Olivier Messiaen – La Buse variable
In the Dauphiny, la Matheysine. The broad open countryside of Petichet, at the end of Lake Laffrey, beneath the bald mountains of the Grand Serre.
Introduction: The cry of the Buzzard as it cries to and fro. It circles, the orbits of its flight covering the whole landscape. It descends slowly.
1st couplet: Chaffinch, Yellowhammer, Mewing of the Buzzard. Refrain of the Mistle Thrush.
2nd couplet: The same, with the Goldfinch also. Refrain of the Mistle Thrush.
3rd couplet: The Swallows. A red-backed Shrike gives the alarm. Combat: six Carrion Crows mob the Buzzard for its prey. Deep ferocious cawings from the one, grated fluttering and weird mewing from the other. Refrain of the Mistle Thrush. Hurried strophes of the Whitethroat.
Coda: The cry of the Buzzard; it circles slowly, soaring upwards.
Olivier Messiaen – Le Courlis cendré
The island of Ushant (Enez Eusa), off the west coast of Brittany. On the headland of Pern one can see a large bird with streaked plumage and russet markings, a grey brown bird standing upright, with a long beaked curved like a sickle or yataghan: the Curlew! This is its song: sad, slow tremolos, chromatic ascents, wild trills, and a mournful repeated glissando which expresses all the desolation of the seashore. On the headland of Feunteun-Velen, lashed by the noise of the waves, the cries of water birds: the cruel call of the Black-headed Gull, the rhythmic horn calls of the Herring Gull, the fluted melody of the Redshank, the repeated notes of the Turnstone, the piping trills of the Oystercatcher, and others besides: the Little Ringed Plover, the Common Gull, the Guillemot, the Little Tern and the Sandwich Tern. The water extends as fas as the eye can see. Little by little, the fog and the night spread over the sea. All is dark and dreadful. From amidst the jagged rocks, the lighthouse of Créac’h lets out a dismal boom: it is the alarm! Again a number of birds calls, and the lament of the Curlew repeating as it flies far away… Cold, black night, the splash of the surf…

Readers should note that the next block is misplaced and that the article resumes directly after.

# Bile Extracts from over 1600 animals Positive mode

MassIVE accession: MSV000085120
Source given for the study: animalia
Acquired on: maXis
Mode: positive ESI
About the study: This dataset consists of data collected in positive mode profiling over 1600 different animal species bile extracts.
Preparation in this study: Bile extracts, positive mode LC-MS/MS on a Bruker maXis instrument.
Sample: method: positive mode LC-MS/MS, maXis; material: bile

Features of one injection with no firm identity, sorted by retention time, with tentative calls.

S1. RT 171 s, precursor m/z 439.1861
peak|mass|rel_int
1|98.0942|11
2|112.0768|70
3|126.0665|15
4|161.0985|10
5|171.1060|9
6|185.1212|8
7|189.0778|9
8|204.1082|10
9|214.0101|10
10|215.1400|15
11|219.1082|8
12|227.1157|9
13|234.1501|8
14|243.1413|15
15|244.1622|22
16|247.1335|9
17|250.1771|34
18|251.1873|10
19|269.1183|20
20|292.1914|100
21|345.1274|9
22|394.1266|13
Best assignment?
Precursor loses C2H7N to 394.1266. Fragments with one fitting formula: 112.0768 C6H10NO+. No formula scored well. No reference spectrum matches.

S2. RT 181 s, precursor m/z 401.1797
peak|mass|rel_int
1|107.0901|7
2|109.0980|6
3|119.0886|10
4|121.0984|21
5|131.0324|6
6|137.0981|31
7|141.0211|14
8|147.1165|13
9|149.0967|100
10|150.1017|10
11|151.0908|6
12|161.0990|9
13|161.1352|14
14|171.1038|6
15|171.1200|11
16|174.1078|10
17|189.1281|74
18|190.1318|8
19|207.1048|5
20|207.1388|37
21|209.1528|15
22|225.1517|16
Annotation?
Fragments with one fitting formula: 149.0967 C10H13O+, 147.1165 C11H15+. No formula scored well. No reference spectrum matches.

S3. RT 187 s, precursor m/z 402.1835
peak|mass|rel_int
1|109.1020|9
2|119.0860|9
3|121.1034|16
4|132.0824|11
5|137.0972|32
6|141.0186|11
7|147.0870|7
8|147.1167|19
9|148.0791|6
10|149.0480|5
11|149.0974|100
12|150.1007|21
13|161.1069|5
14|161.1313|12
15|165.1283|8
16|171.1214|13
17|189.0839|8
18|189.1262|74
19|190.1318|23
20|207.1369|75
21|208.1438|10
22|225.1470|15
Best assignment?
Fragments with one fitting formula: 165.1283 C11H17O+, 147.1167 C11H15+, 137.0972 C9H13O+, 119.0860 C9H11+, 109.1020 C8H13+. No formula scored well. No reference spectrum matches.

Adrian Moore – Piano and tape
Paul Archbold – Recoil
Monty Adkins – Aerial
Aerial is a sonic photograph of the hills and mountains that surround where I currently live in the north of England. The work is not an attempt to depict one particular location but a response to the landscape as a whole. Throughout the work the listener is lead through various vistas that are sonic equivalent of a camera zooming in and out. The work was composed in July 2002 at the studios of INA-GRM, Radio France, Paris.
Thomas W Mudd – Cave Drone
Andrew Croft – Storm Warning
Scott Hewitt – Trumpet Roll Call
Exploring texture through live sample and hold.
David Moore – Zero Point Field
I based this piece on a book The Hunt for the Zero Point Field. The zero point field can be thought of as a background sea of electromagnetic radiation in space. In the first part of the piece I had this in mind. The second part is more rhythmical but still uses the same theme.
Geoff Cox – I’m Not Elvis
Luciano Berio – Laborintus II
for voices, instruments and tape
Text by Edoardo Sanguineti
Laborintus II, composed in 1965, was commissioned by the French Television to celebrate the 700th anniversary of Dante’s birth. It takes its title from the poetic collection Laborintus by Edoardo Sanguineti.
The text of Laborintus II develops certain themes from Dante’s Vita nuova, Convivio, and Divina Commedia, combining them – mainly through formal and semantic analogies – with Biblical texts and texts by T. S. Eliot, Pound and Sanguineti himself.
The main formal reference of Laborintus II is the catalogue, in its medieval meaning (like the Etymologies of Isodore of Seville, for instance, also appearing in Laborintus), which combines the Dantesque themes of memory, death and usury – that is, the reduction of all things to market value. Individual words and sentences are sometimes to be regarded as autonomous entities, and sometimes to be perceived as part of the sound structure as a whole.
The principle of the catalogue is not limited to the text: it underlies the musical structure as well. Laborintus II is a catalogue of references, attitudes and elementary instrumental techniques; a rather didactic catalogue, like a school book dealing with Dantesque visions and musical gestures. The instrumental parts are developed mainly as an extension of the vocal actions of singers and speakers, and the short section of electronic music is conceived as an extension of the instrumental actions.
Laborintus II is a theatre work; it can be treated as a story, an allegory, a documentary, a dance. It can be performed in a school, in a theatre, on television, in the open air, or in any other place permitting the gathering of an audience.